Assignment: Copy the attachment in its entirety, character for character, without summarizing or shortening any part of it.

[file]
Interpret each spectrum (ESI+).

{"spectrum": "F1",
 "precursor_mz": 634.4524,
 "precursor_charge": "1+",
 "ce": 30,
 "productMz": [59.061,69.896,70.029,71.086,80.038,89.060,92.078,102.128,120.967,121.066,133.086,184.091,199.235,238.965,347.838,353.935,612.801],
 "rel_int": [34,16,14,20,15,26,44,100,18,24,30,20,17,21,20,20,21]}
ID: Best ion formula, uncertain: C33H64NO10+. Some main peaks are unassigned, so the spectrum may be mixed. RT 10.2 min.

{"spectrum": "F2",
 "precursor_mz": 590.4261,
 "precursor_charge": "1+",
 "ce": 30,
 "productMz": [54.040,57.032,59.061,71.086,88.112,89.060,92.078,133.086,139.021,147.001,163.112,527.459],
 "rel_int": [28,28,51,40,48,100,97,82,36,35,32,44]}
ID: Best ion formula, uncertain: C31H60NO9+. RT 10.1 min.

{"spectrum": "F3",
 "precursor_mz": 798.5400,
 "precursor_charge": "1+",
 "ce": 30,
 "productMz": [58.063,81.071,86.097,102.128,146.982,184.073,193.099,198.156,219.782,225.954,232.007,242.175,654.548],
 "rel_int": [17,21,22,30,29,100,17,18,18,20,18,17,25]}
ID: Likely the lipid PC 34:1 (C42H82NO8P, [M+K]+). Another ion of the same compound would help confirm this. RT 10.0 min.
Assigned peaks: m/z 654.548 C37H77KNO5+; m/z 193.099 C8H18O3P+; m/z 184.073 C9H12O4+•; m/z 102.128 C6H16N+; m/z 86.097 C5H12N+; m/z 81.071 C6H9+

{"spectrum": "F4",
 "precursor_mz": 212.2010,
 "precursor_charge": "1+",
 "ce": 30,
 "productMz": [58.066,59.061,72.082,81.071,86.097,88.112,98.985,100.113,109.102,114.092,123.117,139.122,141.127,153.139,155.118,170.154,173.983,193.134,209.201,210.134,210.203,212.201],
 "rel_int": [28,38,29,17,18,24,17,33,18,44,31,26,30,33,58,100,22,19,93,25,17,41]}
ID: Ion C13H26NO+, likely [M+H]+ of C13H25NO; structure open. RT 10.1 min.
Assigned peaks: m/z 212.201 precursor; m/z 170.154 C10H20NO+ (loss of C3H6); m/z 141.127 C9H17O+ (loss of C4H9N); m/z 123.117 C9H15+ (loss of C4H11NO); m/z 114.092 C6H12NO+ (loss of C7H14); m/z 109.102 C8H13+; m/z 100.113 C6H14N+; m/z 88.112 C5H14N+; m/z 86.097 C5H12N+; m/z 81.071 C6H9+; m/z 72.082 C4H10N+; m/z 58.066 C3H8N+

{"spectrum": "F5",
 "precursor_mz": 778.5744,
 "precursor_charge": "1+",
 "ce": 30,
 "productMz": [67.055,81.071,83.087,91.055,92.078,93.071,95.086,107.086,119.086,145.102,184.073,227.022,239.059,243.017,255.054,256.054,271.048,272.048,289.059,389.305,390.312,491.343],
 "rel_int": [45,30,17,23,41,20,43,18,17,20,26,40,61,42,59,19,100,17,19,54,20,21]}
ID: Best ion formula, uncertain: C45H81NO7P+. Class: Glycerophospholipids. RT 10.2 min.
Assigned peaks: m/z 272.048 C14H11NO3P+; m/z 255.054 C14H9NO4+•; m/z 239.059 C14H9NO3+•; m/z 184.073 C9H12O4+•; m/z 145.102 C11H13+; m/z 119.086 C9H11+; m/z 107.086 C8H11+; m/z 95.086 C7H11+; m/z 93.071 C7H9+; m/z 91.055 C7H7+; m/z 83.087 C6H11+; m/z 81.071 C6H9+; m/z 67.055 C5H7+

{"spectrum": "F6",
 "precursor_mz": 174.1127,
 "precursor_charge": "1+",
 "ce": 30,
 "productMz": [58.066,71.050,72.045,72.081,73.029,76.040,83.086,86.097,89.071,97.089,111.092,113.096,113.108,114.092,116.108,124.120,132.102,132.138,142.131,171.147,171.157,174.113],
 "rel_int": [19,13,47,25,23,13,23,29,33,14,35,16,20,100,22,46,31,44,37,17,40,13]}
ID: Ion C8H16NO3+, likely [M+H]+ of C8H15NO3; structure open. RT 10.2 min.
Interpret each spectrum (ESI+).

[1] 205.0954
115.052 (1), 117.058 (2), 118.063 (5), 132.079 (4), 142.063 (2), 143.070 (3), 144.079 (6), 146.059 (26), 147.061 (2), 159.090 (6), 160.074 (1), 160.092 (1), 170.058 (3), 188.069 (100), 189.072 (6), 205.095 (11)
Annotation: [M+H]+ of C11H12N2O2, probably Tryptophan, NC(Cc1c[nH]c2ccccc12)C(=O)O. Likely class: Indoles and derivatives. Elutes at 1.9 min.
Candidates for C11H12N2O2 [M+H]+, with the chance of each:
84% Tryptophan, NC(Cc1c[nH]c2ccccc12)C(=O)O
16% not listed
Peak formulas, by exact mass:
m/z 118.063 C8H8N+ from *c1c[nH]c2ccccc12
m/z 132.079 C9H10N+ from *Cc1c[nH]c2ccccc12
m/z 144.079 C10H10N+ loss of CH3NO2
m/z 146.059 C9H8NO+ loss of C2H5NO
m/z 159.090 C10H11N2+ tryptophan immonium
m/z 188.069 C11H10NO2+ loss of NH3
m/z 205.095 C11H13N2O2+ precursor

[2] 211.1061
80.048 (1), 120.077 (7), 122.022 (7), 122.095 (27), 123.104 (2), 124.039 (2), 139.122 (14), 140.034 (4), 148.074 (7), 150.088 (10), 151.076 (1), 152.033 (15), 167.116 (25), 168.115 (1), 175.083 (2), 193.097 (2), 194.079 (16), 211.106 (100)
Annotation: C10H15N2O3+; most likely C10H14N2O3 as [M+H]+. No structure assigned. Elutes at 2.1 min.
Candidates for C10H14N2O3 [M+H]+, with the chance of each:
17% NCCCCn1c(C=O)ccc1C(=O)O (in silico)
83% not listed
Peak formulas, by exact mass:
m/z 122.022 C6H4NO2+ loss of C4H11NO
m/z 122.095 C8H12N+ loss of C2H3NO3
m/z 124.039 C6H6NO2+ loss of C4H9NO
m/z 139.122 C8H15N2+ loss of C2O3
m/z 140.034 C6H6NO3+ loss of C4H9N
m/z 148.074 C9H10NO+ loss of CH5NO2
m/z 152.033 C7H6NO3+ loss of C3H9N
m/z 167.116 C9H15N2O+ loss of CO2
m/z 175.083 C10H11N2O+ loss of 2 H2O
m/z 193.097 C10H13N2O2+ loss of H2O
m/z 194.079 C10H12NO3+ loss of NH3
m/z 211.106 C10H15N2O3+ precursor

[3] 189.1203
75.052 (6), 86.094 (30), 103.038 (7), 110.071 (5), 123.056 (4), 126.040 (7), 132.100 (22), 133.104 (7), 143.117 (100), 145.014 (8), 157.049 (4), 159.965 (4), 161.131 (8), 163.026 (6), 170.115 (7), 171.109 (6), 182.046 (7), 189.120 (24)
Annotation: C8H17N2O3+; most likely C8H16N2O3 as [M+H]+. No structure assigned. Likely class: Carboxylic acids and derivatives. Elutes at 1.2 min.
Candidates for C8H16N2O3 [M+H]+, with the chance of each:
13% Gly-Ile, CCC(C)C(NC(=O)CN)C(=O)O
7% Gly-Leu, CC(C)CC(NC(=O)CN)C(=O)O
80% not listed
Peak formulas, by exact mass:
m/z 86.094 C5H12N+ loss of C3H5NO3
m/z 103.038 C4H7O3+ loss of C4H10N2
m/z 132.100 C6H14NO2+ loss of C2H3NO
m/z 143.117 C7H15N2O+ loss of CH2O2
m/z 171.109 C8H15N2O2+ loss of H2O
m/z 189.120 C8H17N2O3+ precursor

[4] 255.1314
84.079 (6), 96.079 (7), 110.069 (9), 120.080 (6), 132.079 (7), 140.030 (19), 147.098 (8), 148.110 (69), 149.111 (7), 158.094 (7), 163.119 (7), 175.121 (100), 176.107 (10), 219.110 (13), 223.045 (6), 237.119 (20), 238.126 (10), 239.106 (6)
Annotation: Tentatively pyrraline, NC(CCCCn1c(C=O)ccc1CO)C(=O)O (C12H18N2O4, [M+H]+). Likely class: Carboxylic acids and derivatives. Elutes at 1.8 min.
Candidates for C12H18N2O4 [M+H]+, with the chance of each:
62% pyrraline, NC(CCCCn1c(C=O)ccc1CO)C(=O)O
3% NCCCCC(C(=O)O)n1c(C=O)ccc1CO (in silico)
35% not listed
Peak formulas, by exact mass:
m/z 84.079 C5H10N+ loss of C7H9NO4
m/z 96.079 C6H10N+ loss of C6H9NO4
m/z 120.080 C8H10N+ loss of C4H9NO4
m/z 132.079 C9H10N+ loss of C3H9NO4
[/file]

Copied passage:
Interpret each spectrum (ESI+).

{"spectrum": "F1",
 "precursor_mz": 634.4524,
 "precursor_charge": "1+",
 "ce": 30,
 "productMz": [59.061,69.896,70.029,71.086,80.038,89.060,92.078,102.128,120.967,121.066,133.086,184.091,199.235,238.965,347.838,353.935,612.801],
 "rel_int": [34,16,14,20,15,26,44,100,18,24,30,20,17,21,20,20,21]}
ID: Best ion formula, uncertain: C33H64NO10+. Some main peaks are unassigned, so the spectrum may be mixed. RT 10.2 min.

{"spectrum": "F2",
 "precursor_mz": 590.4261,
 "precursor_charge": "1+",
 "ce": 30,
 "productMz": [54.040,57.032,59.061,71.086,88.112,89.060,92.078,133.086,139.021,147.001,163.112,527.459],
 "rel_int": [28,28,51,40,48,100,97,82,36,35,32,44]}
ID: Best ion formula, uncertain: C31H60NO9+. RT 10.1 min.

{"spectrum": "F3",
 "precursor_mz": 798.5400,
 "precursor_charge": "1+",
 "ce": 30,
 "productMz": [58.063,81.071,86.097,102.128,146.982,184.073,193.099,198.156,219.782,225.954,232.007,242.175,654.548],
 "rel_int": [17,21,22,30,29,100,17,18,18,20,18,17,25]}
ID: Likely the lipid PC 34:1 (C42H82NO8P, [M+K]+). Another ion of the same compound would help confirm this. RT 10.0 min.
Assigned peaks: m/z 654.548 C37H77KNO5+; m/z 193.099 C8H18O3P+; m/z 184.073 C9H12O4+•; m/z 102.128 C6H16N+; m/z 86.097 C5H12N+; m/z 81.071 C6H9+

{"spectrum": "F4",
 "precursor_mz": 212.2010,
 "precursor_charge": "1+",
 "ce": 30,
 "productMz": [58.066,59.061,72.082,81.071,86.097,88.112,98.985,100.113,109.102,114.092,123.117,139.122,141.127,153.139,155.118,170.154,173.983,193.134,209.201,210.134,210.203,212.201],
 "rel_int": [28,38,29,17,18,24,17,33,18,44,31,26,30,33,58,100,22,19,93,25,17,41]}
ID: Ion C13H26NO+, likely [M+H]+ of C13H25NO; structure open. RT 10.1 min.
Assigned peaks: m/z 212.201 precursor; m/z 170.154 C10H20NO+ (loss of C3H6); m/z 141.127 C9H17O+ (loss of C4H9N); m/z 123.117 C9H15+ (loss of C4H11NO); m/z 114.092 C6H12NO+ (loss of C7H14); m/z 109.102 C8H13+; m/z 100.113 C6H14N+; m/z 88.112 C5H14N+; m/z 86.097 C5H12N+; m/z 81.071 C6H9+; m/z 72.082 C4H10N+; m/z 58.066 C3H8N+

{"spectrum": "F5",
 "precursor_mz": 778.5744,
 "precursor_charge": "1+",
 "ce": 30,
 "productMz": [67.055,81.071,83.087,91.055,92.078,93.071,95.086,107.086,119.086,145.102,184.073,227.022,239.059,243.017,255.054,256.054,271.048,272.048,289.059,389.305,390.312,491.343],
 "rel_int": [45,30,17,23,41,20,43,18,17,20,26,40,61,42,59,19,100,17,19,54,20,21]}
ID: Best ion formula, uncertain: C45H81NO7P+. Class: Glycerophospholipids. RT 10.2 min.
Assigned peaks: m/z 272.048 C14H11NO3P+; m/z 255.054 C14H9NO4+•; m/z 239.059 C14H9NO3+•; m/z 184.073 C9H12O4+•; m/z 145.102 C11H13+; m/z 119.086 C9H11+; m/z 107.086 C8H11+; m/z 95.086 C7H11+; m/z 93.071 C7H9+; m/z 91.055 C7H7+; m/z 83.087 C6H11+; m/z 81.071 C6H9+; m/z 67.055 C5H7+

{"spectrum": "F6",
 "precursor_mz": 174.1127,
 "precursor_charge": "1+",
 "ce": 30,
 "productMz": [58.066,71.050,72.045,72.081,73.029,76.040,83.086,86.097,89.071,97.089,111.092,113.096,113.108,114.092,116.108,124.120,132.102,132.138,142.131,171.147,171.157,174.113],
 "rel_int": [19,13,47,25,23,13,23,29,33,14,35,16,20,100,22,46,31,44,37,17,40,13]}
ID: Ion C8H16NO3+, likely [M+H]+ of C8H15NO3; structure open. RT 10.2 min.
Interpret each spectrum (ESI+).

[1] 205.0954
115.052 (1), 117.058 (2), 118.063 (5), 132.079 (4), 142.063 (2), 143.070 (3), 144.079 (6), 146.059 (26), 147.061 (2), 159.090 (6), 160.074 (1), 160.092 (1), 170.058 (3), 188.069 (100), 189.072 (6), 205.095 (11)
Annotation: [M+H]+ of C11H12N2O2, probably Tryptophan, NC(Cc1c[nH]c2ccccc12)C(=O)O. Likely class: Indoles and derivatives. Elutes at 1.9 min.
Candidates for C11H12N2O2 [M+H]+, with the chance of each:
84% Tryptophan, NC(Cc1c[nH]c2ccccc12)C(=O)O
16% not listed
Peak formulas, by exact mass:
m/z 118.063 C8H8N+ from *c1c[nH]c2ccccc12
m/z 132.079 C9H10N+ from *Cc1c[nH]c2ccccc12
m/z 144.079 C10H10N+ loss of CH3NO2
m/z 146.059 C9H8NO+ loss of C2H5NO
m/z 159.090 C10H11N2+ tryptophan immonium
m/z 188.069 C11H10NO2+ loss of NH3
m/z 205.095 C11H13N2O2+ precursor

[2] 211.1061
80.048 (1), 120.077 (7), 122.022 (7), 122.095 (27), 123.104 (2), 124.039 (2), 139.122 (14), 140.034 (4), 148.074 (7), 150.088 (10), 151.076 (1), 152.033 (15), 167.116 (25), 168.115 (1), 175.083 (2), 193.097 (2), 194.079 (16), 211.106 (100)
Annotation: C10H15N2O3+; most likely C10H14N2O3 as [M+H]+. No structure assigned. Elutes at 2.1 min.
Candidates for C10H14N2O3 [M+H]+, with the chance of each:
17% NCCCCn1c(C=O)ccc1C(=O)O (in silico)
83% not listed
Peak formulas, by exact mass:
m/z 122.022 C6H4NO2+ loss of C4H11NO
m/z 122.095 C8H12N+ loss of C2H3NO3
m/z 124.039 C6H6NO2+ loss of C4H9NO
m/z 139.122 C8H15N2+ loss of C2O3
m/z 140.034 C6H6NO3+ loss of C4H9N
m/z 148.074 C9H10NO+ loss of CH5NO2
m/z 152.033 C7H6NO3+ loss of C3H9N
m/z 167.116 C9H15N2O+ loss of CO2
m/z 175.083 C10H11N2O+ loss of 2 H2O
m/z 193.097 C10H13N2O2+ loss of H2O
m/z 194.079 C10H12NO3+ loss of NH3
m/z 211.106 C10H15N2O3+ precursor

[3] 189.1203
75.052 (6), 86.094 (30), 103.038 (7), 110.071 (5), 123.056 (4), 126.040 (7), 132.100 (22), 133.104 (7), 143.117 (100), 145.014 (8), 157.049 (4), 159.965 (4), 161.131 (8), 163.026 (6), 170.115 (7), 171.109 (6), 182.046 (7), 189.120 (24)
Annotation: C8H17N2O3+; most likely C8H16N2O3 as [M+H]+. No structure assigned. Likely class: Carboxylic acids and derivatives. Elutes at 1.2 min.
Candidates for C8H16N2O3 [M+H]+, with the chance of each:
13% Gly-Ile, CCC(C)C(NC(=O)CN)C(=O)O
7% Gly-Leu, CC(C)CC(NC(=O)CN)C(=O)O
80% not listed
Peak formulas, by exact mass:
m/z 86.094 C5H12N+ loss of C3H5NO3
m/z 103.038 C4H7O3+ loss of C4H10N2
m/z 132.100 C6H14NO2+ loss of C2H3NO
m/z 143.117 C7H15N2O+ loss of CH2O2
m/z 171.109 C8H15N2O2+ loss of H2O
m/z 189.120 C8H17N2O3+ precursor

[4] 255.1314
84.079 (6), 96.079 (7), 110.069 (9), 120.080 (6), 132.079 (7), 140.030 (19), 147.098 (8), 148.110 (69), 149.111 (7), 158.094 (7), 163.119 (7), 175.121 (100), 176.107 (10), 219.110 (13), 223.045 (6), 237.119 (20), 238.126 (10), 239.106 (6)
Annotation: Tentatively pyrraline, NC(CCCCn1c(C=O)ccc1CO)C(=O)O (C12H18N2O4, [M+H]+). Likely class: Carboxylic acids and derivatives. Elutes at 1.8 min.
Candidates for C12H18N2O4 [M+H]+, with the chance of each:
62% pyrraline, NC(CCCCn1c(C=O)ccc1CO)C(=O)O
3% NCCCCC(C(=O)O)n1c(C=O)ccc1CO (in silico)
35% not listed
Peak formulas, by exact mass:
m/z 84.079 C5H10N+ loss of C7H9NO4
m/z 96.079 C6H10N+ loss of C6H9NO4
m/z 120.080 C8H10N+ loss of C4H9NO4
m/z 132.079 C9H10N+ loss of C3H9NO4